While personal on one level, tweets and Facebook updates are far different than face-to-face interactions or conversation, where tone of voice and body language often add context and nuance to comments.
I seriously doubt Sacco intended to be hurtful or insensitive, and if she’d made a similar joke to close friends over lunch rather than to everyone following her on Twitter it’s unlikely she’d be in the market for a new job.
Watch your words
The case provides a cautionary tale about how people’s personal and business lives can overlap in real life and online.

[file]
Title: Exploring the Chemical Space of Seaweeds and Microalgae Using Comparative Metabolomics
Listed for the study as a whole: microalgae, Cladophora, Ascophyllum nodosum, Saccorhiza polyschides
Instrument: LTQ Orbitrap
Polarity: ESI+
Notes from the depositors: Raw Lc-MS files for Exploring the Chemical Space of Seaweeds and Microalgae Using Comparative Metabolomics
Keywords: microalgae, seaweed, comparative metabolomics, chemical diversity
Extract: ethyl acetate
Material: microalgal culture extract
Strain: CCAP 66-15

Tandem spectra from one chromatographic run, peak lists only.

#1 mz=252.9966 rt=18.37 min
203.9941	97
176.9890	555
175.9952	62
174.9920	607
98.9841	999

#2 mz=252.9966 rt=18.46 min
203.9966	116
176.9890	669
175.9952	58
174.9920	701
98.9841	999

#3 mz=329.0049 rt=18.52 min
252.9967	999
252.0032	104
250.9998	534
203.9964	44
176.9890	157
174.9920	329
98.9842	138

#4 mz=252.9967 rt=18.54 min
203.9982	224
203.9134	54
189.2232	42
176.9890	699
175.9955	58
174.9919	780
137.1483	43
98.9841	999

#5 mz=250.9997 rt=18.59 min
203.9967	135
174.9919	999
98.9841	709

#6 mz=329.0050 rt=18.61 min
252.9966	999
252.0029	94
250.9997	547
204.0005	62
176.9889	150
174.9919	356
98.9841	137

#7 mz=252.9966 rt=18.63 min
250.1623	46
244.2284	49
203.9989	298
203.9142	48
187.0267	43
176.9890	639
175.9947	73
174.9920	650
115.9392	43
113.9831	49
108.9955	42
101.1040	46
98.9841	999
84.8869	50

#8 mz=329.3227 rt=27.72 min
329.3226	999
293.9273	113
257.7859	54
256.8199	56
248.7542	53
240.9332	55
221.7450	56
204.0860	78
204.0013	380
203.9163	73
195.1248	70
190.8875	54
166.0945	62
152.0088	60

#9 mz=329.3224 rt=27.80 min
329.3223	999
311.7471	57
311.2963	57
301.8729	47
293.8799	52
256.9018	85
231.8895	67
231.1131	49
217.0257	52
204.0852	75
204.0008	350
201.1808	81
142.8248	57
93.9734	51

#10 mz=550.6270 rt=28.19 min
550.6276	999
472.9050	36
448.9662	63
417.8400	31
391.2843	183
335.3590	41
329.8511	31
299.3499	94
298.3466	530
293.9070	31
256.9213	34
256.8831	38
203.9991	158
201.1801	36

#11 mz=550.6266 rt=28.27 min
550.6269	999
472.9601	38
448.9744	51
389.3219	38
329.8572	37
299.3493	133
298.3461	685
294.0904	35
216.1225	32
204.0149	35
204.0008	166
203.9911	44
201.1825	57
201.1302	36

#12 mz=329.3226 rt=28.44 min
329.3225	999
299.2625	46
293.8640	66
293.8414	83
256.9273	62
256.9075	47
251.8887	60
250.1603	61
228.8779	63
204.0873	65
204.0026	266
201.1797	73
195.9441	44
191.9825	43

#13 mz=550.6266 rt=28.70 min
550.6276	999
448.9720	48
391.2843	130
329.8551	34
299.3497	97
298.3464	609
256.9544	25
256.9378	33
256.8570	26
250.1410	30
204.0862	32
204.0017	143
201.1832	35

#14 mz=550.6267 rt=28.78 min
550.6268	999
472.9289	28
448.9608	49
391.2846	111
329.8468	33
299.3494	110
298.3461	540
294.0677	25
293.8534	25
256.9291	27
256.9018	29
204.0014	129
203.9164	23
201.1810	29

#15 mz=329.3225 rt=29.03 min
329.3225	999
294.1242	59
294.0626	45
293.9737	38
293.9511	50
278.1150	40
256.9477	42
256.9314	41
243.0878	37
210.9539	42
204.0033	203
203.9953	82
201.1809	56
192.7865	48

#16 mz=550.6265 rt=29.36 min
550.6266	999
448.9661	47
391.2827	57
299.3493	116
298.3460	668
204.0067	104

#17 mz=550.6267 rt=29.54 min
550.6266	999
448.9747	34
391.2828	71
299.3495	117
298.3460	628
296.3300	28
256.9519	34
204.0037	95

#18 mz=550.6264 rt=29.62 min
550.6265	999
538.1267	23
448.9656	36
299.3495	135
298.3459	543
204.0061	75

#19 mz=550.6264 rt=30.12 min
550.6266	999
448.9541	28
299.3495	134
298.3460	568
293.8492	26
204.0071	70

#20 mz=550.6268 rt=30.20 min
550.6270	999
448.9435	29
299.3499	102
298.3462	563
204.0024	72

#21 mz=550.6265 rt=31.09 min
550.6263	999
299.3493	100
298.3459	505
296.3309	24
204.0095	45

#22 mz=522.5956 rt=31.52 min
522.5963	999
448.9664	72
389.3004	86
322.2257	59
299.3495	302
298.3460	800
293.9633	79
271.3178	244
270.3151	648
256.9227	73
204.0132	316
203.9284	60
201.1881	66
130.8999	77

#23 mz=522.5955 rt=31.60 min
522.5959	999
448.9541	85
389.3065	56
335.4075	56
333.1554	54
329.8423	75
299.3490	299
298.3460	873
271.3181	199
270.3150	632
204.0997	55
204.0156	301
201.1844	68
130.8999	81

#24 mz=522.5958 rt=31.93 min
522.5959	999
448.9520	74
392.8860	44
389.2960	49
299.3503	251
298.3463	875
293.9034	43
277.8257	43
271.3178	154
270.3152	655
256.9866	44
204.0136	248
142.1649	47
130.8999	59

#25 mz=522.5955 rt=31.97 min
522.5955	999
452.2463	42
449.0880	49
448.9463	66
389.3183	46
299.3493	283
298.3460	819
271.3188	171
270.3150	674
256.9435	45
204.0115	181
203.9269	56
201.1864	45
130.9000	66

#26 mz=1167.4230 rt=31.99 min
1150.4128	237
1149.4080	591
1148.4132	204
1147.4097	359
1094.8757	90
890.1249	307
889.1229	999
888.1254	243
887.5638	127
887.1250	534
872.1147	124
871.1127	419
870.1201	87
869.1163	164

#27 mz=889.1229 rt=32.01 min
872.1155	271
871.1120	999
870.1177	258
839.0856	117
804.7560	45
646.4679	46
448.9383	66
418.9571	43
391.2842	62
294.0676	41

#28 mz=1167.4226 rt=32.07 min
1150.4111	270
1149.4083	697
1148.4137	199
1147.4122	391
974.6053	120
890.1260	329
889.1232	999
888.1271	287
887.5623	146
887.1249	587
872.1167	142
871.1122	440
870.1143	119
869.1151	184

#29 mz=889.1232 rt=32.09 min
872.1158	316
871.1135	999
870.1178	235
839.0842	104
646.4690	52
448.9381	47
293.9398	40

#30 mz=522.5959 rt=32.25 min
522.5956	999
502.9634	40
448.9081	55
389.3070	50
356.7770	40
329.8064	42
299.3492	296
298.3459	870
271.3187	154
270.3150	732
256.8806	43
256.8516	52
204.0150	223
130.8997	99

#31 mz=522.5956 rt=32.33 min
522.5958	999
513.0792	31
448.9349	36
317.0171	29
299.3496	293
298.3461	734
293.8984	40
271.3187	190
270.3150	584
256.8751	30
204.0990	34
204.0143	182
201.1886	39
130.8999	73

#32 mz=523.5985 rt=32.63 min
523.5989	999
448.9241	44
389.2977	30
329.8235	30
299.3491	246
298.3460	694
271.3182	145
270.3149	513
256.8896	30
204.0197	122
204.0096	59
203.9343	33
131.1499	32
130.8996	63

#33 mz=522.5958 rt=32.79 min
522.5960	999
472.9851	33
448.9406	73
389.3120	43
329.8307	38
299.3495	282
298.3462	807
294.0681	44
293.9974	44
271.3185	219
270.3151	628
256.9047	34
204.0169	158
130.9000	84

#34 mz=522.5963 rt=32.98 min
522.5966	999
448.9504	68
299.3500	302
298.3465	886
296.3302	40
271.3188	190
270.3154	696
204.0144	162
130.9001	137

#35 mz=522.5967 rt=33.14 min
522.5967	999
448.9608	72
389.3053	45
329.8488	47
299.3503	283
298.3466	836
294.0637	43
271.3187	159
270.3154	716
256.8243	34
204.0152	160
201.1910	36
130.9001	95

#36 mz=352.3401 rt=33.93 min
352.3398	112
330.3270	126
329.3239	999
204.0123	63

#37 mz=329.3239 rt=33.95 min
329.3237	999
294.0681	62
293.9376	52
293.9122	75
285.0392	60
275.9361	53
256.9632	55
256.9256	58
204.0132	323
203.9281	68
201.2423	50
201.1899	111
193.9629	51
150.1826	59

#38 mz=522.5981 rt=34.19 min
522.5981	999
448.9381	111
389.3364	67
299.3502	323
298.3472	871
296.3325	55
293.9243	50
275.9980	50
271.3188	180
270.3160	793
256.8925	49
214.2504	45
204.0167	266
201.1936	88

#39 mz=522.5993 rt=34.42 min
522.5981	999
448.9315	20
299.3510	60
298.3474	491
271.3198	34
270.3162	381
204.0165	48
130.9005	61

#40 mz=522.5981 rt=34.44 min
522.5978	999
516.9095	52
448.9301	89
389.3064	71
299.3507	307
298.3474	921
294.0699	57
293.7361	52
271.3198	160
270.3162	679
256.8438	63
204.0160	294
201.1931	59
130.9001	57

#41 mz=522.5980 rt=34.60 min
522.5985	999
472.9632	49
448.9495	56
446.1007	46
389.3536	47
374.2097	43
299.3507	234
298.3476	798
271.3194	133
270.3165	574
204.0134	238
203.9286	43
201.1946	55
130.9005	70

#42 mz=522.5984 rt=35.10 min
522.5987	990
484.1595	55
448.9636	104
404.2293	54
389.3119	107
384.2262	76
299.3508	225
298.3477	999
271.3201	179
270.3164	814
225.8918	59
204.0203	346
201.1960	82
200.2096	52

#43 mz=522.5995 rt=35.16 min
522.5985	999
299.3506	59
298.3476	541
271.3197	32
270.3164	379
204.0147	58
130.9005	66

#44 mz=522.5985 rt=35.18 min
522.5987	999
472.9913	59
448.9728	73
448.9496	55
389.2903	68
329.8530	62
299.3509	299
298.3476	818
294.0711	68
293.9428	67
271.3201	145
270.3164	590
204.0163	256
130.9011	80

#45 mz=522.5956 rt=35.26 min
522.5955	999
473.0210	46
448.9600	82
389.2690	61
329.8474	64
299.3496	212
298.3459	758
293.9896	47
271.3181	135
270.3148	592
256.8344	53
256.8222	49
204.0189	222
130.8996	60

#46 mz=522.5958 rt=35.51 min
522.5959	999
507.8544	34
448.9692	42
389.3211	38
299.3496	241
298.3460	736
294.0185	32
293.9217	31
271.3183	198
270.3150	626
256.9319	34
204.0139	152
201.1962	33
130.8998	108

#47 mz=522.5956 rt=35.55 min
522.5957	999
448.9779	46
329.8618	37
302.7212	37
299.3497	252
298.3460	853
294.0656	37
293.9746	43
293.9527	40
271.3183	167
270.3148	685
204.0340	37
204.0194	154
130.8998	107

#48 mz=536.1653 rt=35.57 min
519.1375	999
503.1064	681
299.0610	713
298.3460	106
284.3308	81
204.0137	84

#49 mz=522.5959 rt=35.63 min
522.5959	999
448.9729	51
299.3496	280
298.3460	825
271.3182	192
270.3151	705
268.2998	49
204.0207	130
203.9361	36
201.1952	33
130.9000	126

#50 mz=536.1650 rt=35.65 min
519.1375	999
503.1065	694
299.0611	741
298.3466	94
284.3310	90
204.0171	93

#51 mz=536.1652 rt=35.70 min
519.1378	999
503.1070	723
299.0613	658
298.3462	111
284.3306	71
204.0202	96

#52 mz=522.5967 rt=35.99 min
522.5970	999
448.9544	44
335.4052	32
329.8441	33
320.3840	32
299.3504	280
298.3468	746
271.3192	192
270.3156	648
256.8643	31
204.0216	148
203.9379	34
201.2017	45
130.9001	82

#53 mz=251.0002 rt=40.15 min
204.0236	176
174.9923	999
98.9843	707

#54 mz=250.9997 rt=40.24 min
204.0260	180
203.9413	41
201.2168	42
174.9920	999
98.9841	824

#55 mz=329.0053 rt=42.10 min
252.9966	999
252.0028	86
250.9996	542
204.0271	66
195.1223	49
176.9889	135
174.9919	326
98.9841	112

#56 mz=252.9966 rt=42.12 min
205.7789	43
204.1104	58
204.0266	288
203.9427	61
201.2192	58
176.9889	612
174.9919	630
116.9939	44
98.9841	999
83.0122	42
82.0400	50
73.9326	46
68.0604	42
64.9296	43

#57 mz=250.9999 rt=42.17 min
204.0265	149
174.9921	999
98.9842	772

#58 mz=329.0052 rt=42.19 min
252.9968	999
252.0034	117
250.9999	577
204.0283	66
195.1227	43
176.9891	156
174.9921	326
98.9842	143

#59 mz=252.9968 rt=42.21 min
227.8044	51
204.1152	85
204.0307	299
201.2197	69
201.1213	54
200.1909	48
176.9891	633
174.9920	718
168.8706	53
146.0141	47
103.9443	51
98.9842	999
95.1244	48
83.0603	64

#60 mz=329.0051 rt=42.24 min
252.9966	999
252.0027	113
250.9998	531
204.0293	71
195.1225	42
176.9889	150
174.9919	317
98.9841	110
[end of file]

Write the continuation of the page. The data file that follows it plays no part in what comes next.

Many users of sites such Facebook, Twitter and LinkedIn (myself included) count among their “friends” people they may have only met once at a convention, or maybe your “friendship” involves nothing more than having some colleagues or acquaintances in common. That’s OK. Broadcasting yourself to a wider audience is an appealing aspect of such sites.
But while putting yourself out there is easier than ever, sound judgment about how you conduct your business — whether professional or personal or both — has never been more important.
Maybe it’s wise simply to keep in mind John Wayne’s advice, “Talk low, talk slow, don’t say too much.”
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